They have discovered a new sport at Oklahoma to fill the void between fall football and, like the football-playing Sooners, the basketballers ram the ball down the other team's throat on offense and dare them to score on defense.
The new Sooner heroes are Raymond Whitley, Al Beal, Terry Stotts, John McCullough and Aaron Curry, having put Billy Sims and Thomas Lott on the back burner.
"That's fine with me," said football quarterback Lott. "Maybe we'll get a national championship this year after all. Who cares if the ball is round?"
Dave Bliss cares, for one. He is the cool young Oklahoma coach, a former Bobby Knight assistant who has guided the Sooners to their first Big Eight basketball championship in 30 years and an impressive second-round victory over Texas in the NCAA on Saturday.
That advanced the upstart Sooners (21-9) to the Midwest Regional semifinal Thursday in Cincinnati against top-ranked Indiana State (30-0).
The Sooners are not awed.
This is a unique team that does things differently from most. The Sooners commit the alleged defensive sin of giving up the baseline drive. They look for 20 footers to shoot and they have no curfew and no training rules.
The Sooners have made all of those no-nos work for one reason: Bliss has recruited character as much as talent. His team has a cumulative grade-point average of almost 3.0. There is never a discipline problem. The team plays as well together as any in the tournament.
Individually, the Sooners do not have overpowering talent.
"We aren't a great team," said Bliss. "We aren't a real physical group and we don't have the talent to press a whole lot, but our intelligence and ability to play together can keep us from being embarrassed."
The Sooners won the regular season Big Eight title and, proving it was no fluke, grabbed the postseason tournament.
All of this has caught this football-crazed community by surprise, but it loves it.
Four years ago, 1,500 was an average crowd for Sooner basketball. Now, it's 11,000 a game and standing room only at Lloyd Noble Center.
The mailman used to dump bushels of mail on football Coach Barry Switzer's desk and hardly wave to Bliss. Not anymore. The mail and phone calls are pouring into the basketball office and interest is greater in the sport than ever before.
"The school is so excited because this is the first time this has happened in basketball. They're used to it in football," Bliss said.
"Basketball is finally here to stay," said Whitley, the 6-foot-3 guard who scored 25 points in the victory over Texas.
"No matter what we do, football will still be No. 1, but at least people down here know what basketball is now and they love it," said forward McCullough.
"It's never going to be like football," Bliss added, "but no one expects it."
Bliss came to Norman four years ago after serving as an assistant to Knight at both West Point and Indiana. He has blended his coaching philosophies with those of Knight and made it work at Oklahoma.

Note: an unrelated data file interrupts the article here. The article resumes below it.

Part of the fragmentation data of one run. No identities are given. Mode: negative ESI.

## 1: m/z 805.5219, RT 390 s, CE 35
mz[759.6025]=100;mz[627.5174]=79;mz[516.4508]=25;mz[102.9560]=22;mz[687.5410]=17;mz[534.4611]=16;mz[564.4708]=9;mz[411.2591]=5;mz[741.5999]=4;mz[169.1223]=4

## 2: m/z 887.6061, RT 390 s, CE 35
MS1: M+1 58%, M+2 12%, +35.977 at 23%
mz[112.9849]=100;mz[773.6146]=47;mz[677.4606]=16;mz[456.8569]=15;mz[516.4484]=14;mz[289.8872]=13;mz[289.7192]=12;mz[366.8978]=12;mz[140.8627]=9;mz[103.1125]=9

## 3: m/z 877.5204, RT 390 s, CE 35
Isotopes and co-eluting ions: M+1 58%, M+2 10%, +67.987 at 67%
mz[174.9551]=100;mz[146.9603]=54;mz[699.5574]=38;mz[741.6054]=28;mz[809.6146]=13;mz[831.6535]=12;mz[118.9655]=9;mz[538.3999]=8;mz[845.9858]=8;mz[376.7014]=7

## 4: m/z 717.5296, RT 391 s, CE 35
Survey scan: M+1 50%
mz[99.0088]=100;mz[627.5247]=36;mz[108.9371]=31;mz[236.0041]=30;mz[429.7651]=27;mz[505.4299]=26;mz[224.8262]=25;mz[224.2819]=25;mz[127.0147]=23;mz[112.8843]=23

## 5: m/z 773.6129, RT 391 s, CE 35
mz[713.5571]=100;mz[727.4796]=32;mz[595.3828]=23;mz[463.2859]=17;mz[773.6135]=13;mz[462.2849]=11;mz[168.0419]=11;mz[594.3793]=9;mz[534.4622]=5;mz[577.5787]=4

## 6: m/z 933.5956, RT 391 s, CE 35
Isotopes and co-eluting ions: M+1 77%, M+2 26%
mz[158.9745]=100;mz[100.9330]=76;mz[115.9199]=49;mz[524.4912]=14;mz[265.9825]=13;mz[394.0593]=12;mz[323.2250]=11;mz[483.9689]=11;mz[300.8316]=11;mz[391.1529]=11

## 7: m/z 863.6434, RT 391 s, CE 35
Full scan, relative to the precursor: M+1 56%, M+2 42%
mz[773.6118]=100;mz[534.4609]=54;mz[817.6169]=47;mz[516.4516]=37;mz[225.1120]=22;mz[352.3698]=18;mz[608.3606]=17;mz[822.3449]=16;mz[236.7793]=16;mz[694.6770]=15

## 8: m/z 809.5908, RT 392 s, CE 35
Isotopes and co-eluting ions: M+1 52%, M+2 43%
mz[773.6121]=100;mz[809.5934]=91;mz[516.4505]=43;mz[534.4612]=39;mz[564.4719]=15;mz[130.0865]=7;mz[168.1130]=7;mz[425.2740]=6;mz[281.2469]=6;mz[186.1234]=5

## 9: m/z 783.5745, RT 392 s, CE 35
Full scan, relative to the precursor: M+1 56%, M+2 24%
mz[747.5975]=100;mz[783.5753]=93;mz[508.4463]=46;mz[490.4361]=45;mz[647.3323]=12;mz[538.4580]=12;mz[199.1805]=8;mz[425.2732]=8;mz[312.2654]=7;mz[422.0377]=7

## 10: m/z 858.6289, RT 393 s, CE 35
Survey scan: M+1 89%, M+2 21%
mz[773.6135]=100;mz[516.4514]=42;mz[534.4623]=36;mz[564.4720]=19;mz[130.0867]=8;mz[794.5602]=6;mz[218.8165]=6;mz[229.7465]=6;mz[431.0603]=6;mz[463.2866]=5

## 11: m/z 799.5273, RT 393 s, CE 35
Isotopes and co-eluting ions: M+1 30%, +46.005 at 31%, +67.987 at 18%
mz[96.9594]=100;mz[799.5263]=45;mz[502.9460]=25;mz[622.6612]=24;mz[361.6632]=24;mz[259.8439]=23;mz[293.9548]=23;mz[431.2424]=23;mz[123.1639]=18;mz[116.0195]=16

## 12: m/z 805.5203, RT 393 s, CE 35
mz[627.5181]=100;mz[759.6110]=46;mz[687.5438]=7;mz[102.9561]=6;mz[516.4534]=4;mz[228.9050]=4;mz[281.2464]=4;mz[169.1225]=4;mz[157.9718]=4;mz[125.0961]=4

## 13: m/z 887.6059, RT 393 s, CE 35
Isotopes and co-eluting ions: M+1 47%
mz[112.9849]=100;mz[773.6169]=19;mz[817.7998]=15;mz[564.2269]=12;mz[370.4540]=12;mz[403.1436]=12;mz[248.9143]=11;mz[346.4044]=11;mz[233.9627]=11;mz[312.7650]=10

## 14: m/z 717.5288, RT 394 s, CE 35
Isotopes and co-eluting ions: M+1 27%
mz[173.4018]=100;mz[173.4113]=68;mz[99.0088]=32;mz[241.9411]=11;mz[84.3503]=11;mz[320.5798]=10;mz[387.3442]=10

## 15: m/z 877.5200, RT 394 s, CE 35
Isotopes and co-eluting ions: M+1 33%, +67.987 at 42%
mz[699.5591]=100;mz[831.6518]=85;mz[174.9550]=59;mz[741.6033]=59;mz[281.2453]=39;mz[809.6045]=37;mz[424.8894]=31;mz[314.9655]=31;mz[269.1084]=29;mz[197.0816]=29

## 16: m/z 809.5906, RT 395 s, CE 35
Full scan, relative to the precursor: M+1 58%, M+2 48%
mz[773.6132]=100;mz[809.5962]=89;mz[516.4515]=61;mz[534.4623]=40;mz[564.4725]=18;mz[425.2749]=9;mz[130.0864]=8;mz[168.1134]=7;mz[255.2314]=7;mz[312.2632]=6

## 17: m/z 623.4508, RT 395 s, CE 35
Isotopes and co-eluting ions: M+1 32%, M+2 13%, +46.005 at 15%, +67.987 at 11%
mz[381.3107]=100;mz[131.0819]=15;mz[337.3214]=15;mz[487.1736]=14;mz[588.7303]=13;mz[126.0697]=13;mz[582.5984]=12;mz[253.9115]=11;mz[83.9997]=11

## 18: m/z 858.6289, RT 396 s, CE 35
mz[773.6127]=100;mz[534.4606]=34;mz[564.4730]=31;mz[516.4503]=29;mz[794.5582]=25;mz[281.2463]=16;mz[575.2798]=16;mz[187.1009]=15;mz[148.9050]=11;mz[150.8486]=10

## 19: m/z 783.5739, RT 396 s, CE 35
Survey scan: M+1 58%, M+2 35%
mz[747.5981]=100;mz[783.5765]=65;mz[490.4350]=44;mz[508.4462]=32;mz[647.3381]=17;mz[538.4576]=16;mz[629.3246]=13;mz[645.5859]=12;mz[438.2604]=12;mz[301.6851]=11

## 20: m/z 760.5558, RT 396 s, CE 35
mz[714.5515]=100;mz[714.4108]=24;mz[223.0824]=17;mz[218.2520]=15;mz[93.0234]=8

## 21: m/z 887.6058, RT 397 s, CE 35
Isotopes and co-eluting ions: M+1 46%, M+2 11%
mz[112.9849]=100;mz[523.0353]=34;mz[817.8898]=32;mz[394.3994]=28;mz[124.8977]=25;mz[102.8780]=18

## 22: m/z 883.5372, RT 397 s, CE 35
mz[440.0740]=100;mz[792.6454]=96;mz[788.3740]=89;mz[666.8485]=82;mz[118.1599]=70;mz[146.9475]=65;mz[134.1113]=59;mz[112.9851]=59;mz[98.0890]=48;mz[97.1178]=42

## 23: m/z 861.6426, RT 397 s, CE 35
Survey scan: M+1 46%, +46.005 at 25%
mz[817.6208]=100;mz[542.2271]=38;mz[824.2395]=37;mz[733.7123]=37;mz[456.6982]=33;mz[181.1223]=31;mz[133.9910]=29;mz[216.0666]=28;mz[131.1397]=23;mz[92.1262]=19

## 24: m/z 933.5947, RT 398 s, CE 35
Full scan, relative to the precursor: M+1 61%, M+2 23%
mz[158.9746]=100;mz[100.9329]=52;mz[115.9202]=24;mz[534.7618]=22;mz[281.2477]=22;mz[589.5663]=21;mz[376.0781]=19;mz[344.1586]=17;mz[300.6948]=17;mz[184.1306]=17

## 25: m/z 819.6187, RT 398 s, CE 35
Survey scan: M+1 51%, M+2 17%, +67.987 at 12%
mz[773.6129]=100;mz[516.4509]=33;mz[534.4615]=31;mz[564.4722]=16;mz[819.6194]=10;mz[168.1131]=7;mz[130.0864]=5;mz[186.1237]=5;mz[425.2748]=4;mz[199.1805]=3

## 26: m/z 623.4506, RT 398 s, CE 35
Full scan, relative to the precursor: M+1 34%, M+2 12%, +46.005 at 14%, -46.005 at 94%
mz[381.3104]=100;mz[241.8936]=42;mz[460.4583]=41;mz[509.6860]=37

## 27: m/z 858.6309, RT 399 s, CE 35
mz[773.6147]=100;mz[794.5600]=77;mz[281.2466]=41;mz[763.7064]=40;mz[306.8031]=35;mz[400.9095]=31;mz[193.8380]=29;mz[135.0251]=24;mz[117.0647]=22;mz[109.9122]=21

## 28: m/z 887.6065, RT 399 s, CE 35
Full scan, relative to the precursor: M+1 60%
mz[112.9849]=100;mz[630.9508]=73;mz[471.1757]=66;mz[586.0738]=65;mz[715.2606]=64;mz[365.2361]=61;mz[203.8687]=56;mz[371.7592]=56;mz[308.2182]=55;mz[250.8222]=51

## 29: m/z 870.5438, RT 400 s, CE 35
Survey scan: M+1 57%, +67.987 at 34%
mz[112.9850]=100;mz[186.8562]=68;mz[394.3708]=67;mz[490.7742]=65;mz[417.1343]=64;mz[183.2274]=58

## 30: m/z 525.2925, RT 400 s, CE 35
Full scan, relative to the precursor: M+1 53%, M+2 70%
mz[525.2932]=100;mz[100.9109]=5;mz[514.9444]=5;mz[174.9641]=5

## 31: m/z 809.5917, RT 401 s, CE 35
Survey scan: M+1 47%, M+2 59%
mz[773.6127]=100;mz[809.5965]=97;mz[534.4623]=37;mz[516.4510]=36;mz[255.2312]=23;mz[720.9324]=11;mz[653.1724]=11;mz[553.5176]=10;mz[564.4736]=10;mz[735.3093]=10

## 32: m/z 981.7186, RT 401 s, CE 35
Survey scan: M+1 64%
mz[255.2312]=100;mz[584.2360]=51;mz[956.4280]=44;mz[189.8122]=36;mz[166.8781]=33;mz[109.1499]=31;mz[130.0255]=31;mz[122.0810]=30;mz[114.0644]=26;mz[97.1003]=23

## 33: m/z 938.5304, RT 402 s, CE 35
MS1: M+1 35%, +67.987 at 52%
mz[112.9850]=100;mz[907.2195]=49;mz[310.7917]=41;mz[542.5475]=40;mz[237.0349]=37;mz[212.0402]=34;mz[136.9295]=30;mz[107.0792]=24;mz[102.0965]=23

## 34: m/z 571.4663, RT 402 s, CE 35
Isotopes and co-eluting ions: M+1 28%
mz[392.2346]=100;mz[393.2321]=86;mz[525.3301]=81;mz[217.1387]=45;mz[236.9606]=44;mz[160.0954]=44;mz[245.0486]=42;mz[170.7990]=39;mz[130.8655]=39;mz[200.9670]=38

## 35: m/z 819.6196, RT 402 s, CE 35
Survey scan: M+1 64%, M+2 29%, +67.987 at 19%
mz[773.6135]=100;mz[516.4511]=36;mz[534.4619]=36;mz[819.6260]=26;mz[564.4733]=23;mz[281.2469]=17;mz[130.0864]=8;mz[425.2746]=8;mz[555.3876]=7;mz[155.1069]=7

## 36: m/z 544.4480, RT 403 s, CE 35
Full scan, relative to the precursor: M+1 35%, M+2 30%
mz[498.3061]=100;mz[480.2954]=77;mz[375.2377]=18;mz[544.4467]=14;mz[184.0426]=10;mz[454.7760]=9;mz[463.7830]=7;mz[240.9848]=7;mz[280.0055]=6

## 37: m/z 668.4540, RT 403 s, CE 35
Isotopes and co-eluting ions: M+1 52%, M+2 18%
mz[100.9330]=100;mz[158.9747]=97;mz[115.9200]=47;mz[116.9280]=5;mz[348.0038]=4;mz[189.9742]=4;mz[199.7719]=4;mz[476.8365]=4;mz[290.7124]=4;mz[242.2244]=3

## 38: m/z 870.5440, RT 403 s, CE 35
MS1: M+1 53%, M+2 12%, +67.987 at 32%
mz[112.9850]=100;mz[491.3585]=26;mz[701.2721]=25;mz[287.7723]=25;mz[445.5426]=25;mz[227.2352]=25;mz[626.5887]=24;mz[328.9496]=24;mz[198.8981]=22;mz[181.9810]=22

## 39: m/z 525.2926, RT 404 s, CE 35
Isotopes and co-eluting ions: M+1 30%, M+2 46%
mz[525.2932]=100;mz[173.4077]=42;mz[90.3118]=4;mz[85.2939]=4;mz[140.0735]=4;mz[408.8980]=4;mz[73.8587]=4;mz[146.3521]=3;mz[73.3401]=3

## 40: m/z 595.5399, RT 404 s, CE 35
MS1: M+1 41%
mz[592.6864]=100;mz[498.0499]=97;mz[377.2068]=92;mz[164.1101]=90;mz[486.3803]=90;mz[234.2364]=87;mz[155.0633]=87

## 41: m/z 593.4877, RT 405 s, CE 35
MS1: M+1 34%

Oklahoma doesn't play much like Indiana. "I'm a lot more offensive-oriented than Knight," Bliss said. "I have to make things more interesting. I can't win games by 50-40. I have to do it 90-80 and convert fans to basketball. They are used to the wishbone and piling up points here.
Bliss had to go outside Oklahoma for his players. Whitley, a sophomore, is from Indianapolis, Beal from Deerfield Beach, Fla.; McCullough from Lima, Ohio; Stotts from Bloomington, Ind., and Curry from Buffalo, N.Y. The only Oklahoman on the team is a little-used walk-on guard, Don Calvert.
"Football, baseball and wrestling are the big sports in the high schools around here so there isn't a wealth of talent," Bliss explained. "Do you want a winner or do you want a homegrown man? You can't have both and I'd prefer a winner. The Midwestern and Eastern kids play more my style and I find it easier to coach them to do what I want."
Whitley is the Sooner big-city playground star and he admits he had to change his game drastically. "All of us are good one-on-one players, but we learned to play together. We knew that was the only way we could become winners," Whitley said.
Defensively, Oklahoma plays a sagging man to man and tries to funnel everything into Beal, even if it means giving up the baseline at times.
Oklahomans are becoming used to sizable numbers, almost as much as they ar eto a Billy Sims 200-yards rushing, four-touchdown day.
"They're learning," McCullough said. "We're winning people over because we're bringing excitement back to Oklahoma sports. Something is missing in football because you know Oklahoma will win. We've added suspense in our game. No one knows what will happen."
One thing is certain, no matter what happens against Indiana State on Thursday -- there is no longer a void in Oklahoma between football and spring football.